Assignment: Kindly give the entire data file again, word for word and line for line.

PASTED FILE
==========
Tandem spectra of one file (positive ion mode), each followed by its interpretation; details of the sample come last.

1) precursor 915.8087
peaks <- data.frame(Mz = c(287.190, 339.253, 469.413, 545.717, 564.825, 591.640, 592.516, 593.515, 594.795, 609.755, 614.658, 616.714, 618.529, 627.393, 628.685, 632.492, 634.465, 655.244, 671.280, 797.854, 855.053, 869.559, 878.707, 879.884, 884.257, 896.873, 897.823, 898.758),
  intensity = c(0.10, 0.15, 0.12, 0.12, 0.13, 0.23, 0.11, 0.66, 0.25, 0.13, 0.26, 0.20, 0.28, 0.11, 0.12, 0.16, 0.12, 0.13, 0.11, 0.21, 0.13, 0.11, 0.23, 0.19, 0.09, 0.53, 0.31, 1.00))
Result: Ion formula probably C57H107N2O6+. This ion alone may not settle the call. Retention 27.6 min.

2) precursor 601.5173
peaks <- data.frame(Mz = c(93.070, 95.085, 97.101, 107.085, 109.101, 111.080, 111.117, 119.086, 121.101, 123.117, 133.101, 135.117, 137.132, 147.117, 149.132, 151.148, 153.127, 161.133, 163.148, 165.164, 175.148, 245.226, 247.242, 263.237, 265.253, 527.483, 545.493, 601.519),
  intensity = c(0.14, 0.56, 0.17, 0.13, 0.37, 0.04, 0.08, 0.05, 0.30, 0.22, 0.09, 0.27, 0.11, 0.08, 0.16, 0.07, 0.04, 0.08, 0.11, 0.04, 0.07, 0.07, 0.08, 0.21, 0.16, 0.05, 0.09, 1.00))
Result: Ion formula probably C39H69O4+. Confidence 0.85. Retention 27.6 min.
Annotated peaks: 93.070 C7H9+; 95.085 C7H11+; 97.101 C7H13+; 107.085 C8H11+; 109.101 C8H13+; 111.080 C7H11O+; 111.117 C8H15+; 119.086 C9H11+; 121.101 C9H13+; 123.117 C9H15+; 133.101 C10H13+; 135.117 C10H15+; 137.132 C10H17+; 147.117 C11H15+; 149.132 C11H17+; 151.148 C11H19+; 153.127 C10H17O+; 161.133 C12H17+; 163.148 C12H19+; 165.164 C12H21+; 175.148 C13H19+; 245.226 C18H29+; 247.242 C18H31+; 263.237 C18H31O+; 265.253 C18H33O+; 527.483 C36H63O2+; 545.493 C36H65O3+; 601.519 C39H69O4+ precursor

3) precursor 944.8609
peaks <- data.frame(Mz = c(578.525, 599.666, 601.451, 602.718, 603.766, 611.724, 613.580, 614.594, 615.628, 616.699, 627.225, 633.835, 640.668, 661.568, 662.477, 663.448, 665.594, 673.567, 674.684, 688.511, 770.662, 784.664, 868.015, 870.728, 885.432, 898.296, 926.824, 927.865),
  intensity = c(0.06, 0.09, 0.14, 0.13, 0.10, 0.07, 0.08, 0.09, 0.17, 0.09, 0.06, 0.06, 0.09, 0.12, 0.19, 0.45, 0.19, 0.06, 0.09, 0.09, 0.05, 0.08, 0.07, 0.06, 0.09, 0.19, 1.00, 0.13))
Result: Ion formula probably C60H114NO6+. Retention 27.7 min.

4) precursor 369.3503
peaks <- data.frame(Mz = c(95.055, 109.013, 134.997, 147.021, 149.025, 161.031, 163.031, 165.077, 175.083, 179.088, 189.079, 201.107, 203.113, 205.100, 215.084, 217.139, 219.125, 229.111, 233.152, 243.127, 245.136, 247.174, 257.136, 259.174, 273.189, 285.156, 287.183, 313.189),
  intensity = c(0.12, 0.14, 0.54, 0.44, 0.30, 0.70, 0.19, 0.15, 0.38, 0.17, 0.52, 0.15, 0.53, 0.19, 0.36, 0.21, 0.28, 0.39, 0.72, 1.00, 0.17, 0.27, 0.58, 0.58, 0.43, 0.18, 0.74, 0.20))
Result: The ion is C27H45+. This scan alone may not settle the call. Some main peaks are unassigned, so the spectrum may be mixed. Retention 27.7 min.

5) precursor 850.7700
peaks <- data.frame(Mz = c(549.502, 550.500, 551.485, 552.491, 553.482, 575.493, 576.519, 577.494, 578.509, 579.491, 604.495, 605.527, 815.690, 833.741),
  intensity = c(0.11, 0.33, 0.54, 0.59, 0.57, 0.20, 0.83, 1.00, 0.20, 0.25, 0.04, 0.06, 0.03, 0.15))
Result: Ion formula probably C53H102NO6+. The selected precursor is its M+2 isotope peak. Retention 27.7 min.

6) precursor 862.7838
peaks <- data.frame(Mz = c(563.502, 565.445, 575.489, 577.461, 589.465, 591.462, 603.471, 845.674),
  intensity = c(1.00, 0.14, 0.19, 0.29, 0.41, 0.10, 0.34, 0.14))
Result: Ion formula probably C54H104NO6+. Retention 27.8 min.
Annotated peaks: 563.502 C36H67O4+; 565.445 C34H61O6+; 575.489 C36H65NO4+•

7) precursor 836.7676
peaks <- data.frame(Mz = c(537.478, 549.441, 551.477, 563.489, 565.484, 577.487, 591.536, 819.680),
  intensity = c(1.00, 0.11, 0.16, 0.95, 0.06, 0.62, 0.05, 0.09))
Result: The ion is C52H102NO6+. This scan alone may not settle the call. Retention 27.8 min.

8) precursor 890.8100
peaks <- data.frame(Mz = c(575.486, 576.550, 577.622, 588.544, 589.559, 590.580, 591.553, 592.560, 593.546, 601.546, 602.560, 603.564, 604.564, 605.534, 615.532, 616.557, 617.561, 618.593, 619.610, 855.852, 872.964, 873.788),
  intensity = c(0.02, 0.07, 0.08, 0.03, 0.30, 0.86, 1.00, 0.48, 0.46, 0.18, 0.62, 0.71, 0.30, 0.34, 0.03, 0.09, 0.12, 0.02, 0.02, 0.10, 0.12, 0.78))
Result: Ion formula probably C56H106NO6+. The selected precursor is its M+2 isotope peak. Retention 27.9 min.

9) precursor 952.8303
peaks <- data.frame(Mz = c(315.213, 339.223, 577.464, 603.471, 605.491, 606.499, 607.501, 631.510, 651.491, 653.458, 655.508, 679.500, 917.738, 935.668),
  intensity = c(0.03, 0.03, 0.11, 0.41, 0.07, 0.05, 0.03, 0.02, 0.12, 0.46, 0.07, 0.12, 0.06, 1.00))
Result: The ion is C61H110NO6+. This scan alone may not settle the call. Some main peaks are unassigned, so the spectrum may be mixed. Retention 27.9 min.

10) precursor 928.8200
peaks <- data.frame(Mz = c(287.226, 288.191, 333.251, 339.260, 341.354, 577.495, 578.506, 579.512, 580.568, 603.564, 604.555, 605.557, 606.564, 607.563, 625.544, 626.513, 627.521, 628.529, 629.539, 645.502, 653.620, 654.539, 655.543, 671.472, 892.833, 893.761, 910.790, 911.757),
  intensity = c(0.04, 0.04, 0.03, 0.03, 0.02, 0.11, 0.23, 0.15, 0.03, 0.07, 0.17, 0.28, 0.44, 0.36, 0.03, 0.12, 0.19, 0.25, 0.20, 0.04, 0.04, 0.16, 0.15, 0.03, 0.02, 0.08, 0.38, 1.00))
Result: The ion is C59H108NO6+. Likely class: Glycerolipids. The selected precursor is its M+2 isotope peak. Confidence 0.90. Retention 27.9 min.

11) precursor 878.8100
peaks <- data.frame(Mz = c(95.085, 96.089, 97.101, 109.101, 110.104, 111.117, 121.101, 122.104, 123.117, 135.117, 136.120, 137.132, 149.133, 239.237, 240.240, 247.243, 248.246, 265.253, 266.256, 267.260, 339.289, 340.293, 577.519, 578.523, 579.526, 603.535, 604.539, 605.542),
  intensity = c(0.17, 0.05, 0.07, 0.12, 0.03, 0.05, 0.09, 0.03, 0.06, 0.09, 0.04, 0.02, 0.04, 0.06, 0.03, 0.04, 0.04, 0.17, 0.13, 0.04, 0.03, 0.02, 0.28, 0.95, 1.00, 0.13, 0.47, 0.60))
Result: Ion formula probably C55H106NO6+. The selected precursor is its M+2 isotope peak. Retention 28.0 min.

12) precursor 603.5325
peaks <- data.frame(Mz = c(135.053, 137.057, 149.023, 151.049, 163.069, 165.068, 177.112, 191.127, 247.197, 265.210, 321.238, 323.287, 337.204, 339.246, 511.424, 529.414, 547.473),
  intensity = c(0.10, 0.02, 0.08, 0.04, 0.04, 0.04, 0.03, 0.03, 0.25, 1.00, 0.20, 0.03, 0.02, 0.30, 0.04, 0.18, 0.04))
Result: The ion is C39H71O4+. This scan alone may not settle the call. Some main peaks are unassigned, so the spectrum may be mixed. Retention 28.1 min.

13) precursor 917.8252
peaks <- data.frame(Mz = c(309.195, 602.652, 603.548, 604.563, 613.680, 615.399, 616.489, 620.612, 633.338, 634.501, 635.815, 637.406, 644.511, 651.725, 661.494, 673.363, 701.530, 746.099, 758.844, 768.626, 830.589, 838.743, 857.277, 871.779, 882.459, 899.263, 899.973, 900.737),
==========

Tandem spectra of one file (positive ion mode), each followed by its interpretation; details of the sample come last.

1) precursor 915.8087
peaks <- data.frame(Mz = c(287.190, 339.253, 469.413, 545.717, 564.825, 591.640, 592.516, 593.515, 594.795, 609.755, 614.658, 616.714, 618.529, 627.393, 628.685, 632.492, 634.465, 655.244, 671.280, 797.854, 855.053, 869.559, 878.707, 879.884, 884.257, 896.873, 897.823, 898.758),
  intensity = c(0.10, 0.15, 0.12, 0.12, 0.13, 0.23, 0.11, 0.66, 0.25, 0.13, 0.26, 0.20, 0.28, 0.11, 0.12, 0.16, 0.12, 0.13, 0.11, 0.21, 0.13, 0.11, 0.23, 0.19, 0.09, 0.53, 0.31, 1.00))
Result: Ion formula probably C57H107N2O6+. This ion alone may not settle the call. Retention 27.6 min.

2) precursor 601.5173
peaks <- data.frame(Mz = c(93.070, 95.085, 97.101, 107.085, 109.101, 111.080, 111.117, 119.086, 121.101, 123.117, 133.101, 135.117, 137.132, 147.117, 149.132, 151.148, 153.127, 161.133, 163.148, 165.164, 175.148, 245.226, 247.242, 263.237, 265.253, 527.483, 545.493, 601.519),
  intensity = c(0.14, 0.56, 0.17, 0.13, 0.37, 0.04, 0.08, 0.05, 0.30, 0.22, 0.09, 0.27, 0.11, 0.08, 0.16, 0.07, 0.04, 0.08, 0.11, 0.04, 0.07, 0.07, 0.08, 0.21, 0.16, 0.05, 0.09, 1.00))
Result: Ion formula probably C39H69O4+. Confidence 0.85. Retention 27.6 min.
Annotated peaks: 93.070 C7H9+; 95.085 C7H11+; 97.101 C7H13+; 107.085 C8H11+; 109.101 C8H13+; 111.080 C7H11O+; 111.117 C8H15+; 119.086 C9H11+; 121.101 C9H13+; 123.117 C9H15+; 133.101 C10H13+; 135.117 C10H15+; 137.132 C10H17+; 147.117 C11H15+; 149.132 C11H17+; 151.148 C11H19+; 153.127 C10H17O+; 161.133 C12H17+; 163.148 C12H19+; 165.164 C12H21+; 175.148 C13H19+; 245.226 C18H29+; 247.242 C18H31+; 263.237 C18H31O+; 265.253 C18H33O+; 527.483 C36H63O2+; 545.493 C36H65O3+; 601.519 C39H69O4+ precursor

3) precursor 944.8609
peaks <- data.frame(Mz = c(578.525, 599.666, 601.451, 602.718, 603.766, 611.724, 613.580, 614.594, 615.628, 616.699, 627.225, 633.835, 640.668, 661.568, 662.477, 663.448, 665.594, 673.567, 674.684, 688.511, 770.662, 784.664, 868.015, 870.728, 885.432, 898.296, 926.824, 927.865),
  intensity = c(0.06, 0.09, 0.14, 0.13, 0.10, 0.07, 0.08, 0.09, 0.17, 0.09, 0.06, 0.06, 0.09, 0.12, 0.19, 0.45, 0.19, 0.06, 0.09, 0.09, 0.05, 0.08, 0.07, 0.06, 0.09, 0.19, 1.00, 0.13))
Result: Ion formula probably C60H114NO6+. Retention 27.7 min.

4) precursor 369.3503
peaks <- data.frame(Mz = c(95.055, 109.013, 134.997, 147.021, 149.025, 161.031, 163.031, 165.077, 175.083, 179.088, 189.079, 201.107, 203.113, 205.100, 215.084, 217.139, 219.125, 229.111, 233.152, 243.127, 245.136, 247.174, 257.136, 259.174, 273.189, 285.156, 287.183, 313.189),
  intensity = c(0.12, 0.14, 0.54, 0.44, 0.30, 0.70, 0.19, 0.15, 0.38, 0.17, 0.52, 0.15, 0.53, 0.19, 0.36, 0.21, 0.28, 0.39, 0.72, 1.00, 0.17, 0.27, 0.58, 0.58, 0.43, 0.18, 0.74, 0.20))
Result: The ion is C27H45+. This scan alone may not settle the call. Some main peaks are unassigned, so the spectrum may be mixed. Retention 27.7 min.

5) precursor 850.7700
peaks <- data.frame(Mz = c(549.502, 550.500, 551.485, 552.491, 553.482, 575.493, 576.519, 577.494, 578.509, 579.491, 604.495, 605.527, 815.690, 833.741),
  intensity = c(0.11, 0.33, 0.54, 0.59, 0.57, 0.20, 0.83, 1.00, 0.20, 0.25, 0.04, 0.06, 0.03, 0.15))
Result: Ion formula probably C53H102NO6+. The selected precursor is its M+2 isotope peak. Retention 27.7 min.

6) precursor 862.7838
peaks <- data.frame(Mz = c(563.502, 565.445, 575.489, 577.461, 589.465, 591.462, 603.471, 845.674),
  intensity = c(1.00, 0.14, 0.19, 0.29, 0.41, 0.10, 0.34, 0.14))
Result: Ion formula probably C54H104NO6+. Retention 27.8 min.
Annotated peaks: 563.502 C36H67O4+; 565.445 C34H61O6+; 575.489 C36H65NO4+•

7) precursor 836.7676
peaks <- data.frame(Mz = c(537.478, 549.441, 551.477, 563.489, 565.484, 577.487, 591.536, 819.680),
  intensity = c(1.00, 0.11, 0.16, 0.95, 0.06, 0.62, 0.05, 0.09))
Result: The ion is C52H102NO6+. This scan alone may not settle the call. Retention 27.8 min.

8) precursor 890.8100
peaks <- data.frame(Mz = c(575.486, 576.550, 577.622, 588.544, 589.559, 590.580, 591.553, 592.560, 593.546, 601.546, 602.560, 603.564, 604.564, 605.534, 615.532, 616.557, 617.561, 618.593, 619.610, 855.852, 872.964, 873.788),
  intensity = c(0.02, 0.07, 0.08, 0.03, 0.30, 0.86, 1.00, 0.48, 0.46, 0.18, 0.62, 0.71, 0.30, 0.34, 0.03, 0.09, 0.12, 0.02, 0.02, 0.10, 0.12, 0.78))
Result: Ion formula probably C56H106NO6+. The selected precursor is its M+2 isotope peak. Retention 27.9 min.

9) precursor 952.8303
peaks <- data.frame(Mz = c(315.213, 339.223, 577.464, 603.471, 605.491, 606.499, 607.501, 631.510, 651.491, 653.458, 655.508, 679.500, 917.738, 935.668),
  intensity = c(0.03, 0.03, 0.11, 0.41, 0.07, 0.05, 0.03, 0.02, 0.12, 0.46, 0.07, 0.12, 0.06, 1.00))
Result: The ion is C61H110NO6+. This scan alone may not settle the call. Some main peaks are unassigned, so the spectrum may be mixed. Retention 27.9 min.

10) precursor 928.8200
peaks <- data.frame(Mz = c(287.226, 288.191, 333.251, 339.260, 341.354, 577.495, 578.506, 579.512, 580.568, 603.564, 604.555, 605.557, 606.564, 607.563, 625.544, 626.513, 627.521, 628.529, 629.539, 645.502, 653.620, 654.539, 655.543, 671.472, 892.833, 893.761, 910.790, 911.757),
  intensity = c(0.04, 0.04, 0.03, 0.03, 0.02, 0.11, 0.23, 0.15, 0.03, 0.07, 0.17, 0.28, 0.44, 0.36, 0.03, 0.12, 0.19, 0.25, 0.20, 0.04, 0.04, 0.16, 0.15, 0.03, 0.02, 0.08, 0.38, 1.00))
Result: The ion is C59H108NO6+. Likely class: Glycerolipids. The selected precursor is its M+2 isotope peak. Confidence 0.90. Retention 27.9 min.

11) precursor 878.8100
peaks <- data.frame(Mz = c(95.085, 96.089, 97.101, 109.101, 110.104, 111.117, 121.101, 122.104, 123.117, 135.117, 136.120, 137.132, 149.133, 239.237, 240.240, 247.243, 248.246, 265.253, 266.256, 267.260, 339.289, 340.293, 577.519, 578.523, 579.526, 603.535, 604.539, 605.542),
  intensity = c(0.17, 0.05, 0.07, 0.12, 0.03, 0.05, 0.09, 0.03, 0.06, 0.09, 0.04, 0.02, 0.04, 0.06, 0.03, 0.04, 0.04, 0.17, 0.13, 0.04, 0.03, 0.02, 0.28, 0.95, 1.00, 0.13, 0.47, 0.60))
Result: Ion formula probably C55H106NO6+. The selected precursor is its M+2 isotope peak. Retention 28.0 min.

12) precursor 603.5325
peaks <- data.frame(Mz = c(135.053, 137.057, 149.023, 151.049, 163.069, 165.068, 177.112, 191.127, 247.197, 265.210, 321.238, 323.287, 337.204, 339.246, 511.424, 529.414, 547.473),
  intensity = c(0.10, 0.02, 0.08, 0.04, 0.04, 0.04, 0.03, 0.03, 0.25, 1.00, 0.20, 0.03, 0.02, 0.30, 0.04, 0.18, 0.04))
Result: The ion is C39H71O4+. This scan alone may not settle the call. Some main peaks are unassigned, so the spectrum may be mixed. Retention 28.1 min.

13) precursor 917.8252
peaks <- data.frame(Mz = c(309.195, 602.652, 603.548, 604.563, 613.680, 615.399, 616.489, 620.612, 633.338, 634.501, 635.815, 637.406, 644.511, 651.725, 661.494, 673.363, 701.530, 746.099, 758.844, 768.626, 830.589, 838.743, 857.277, 871.779, 882.459, 899.263, 899.973, 900.737),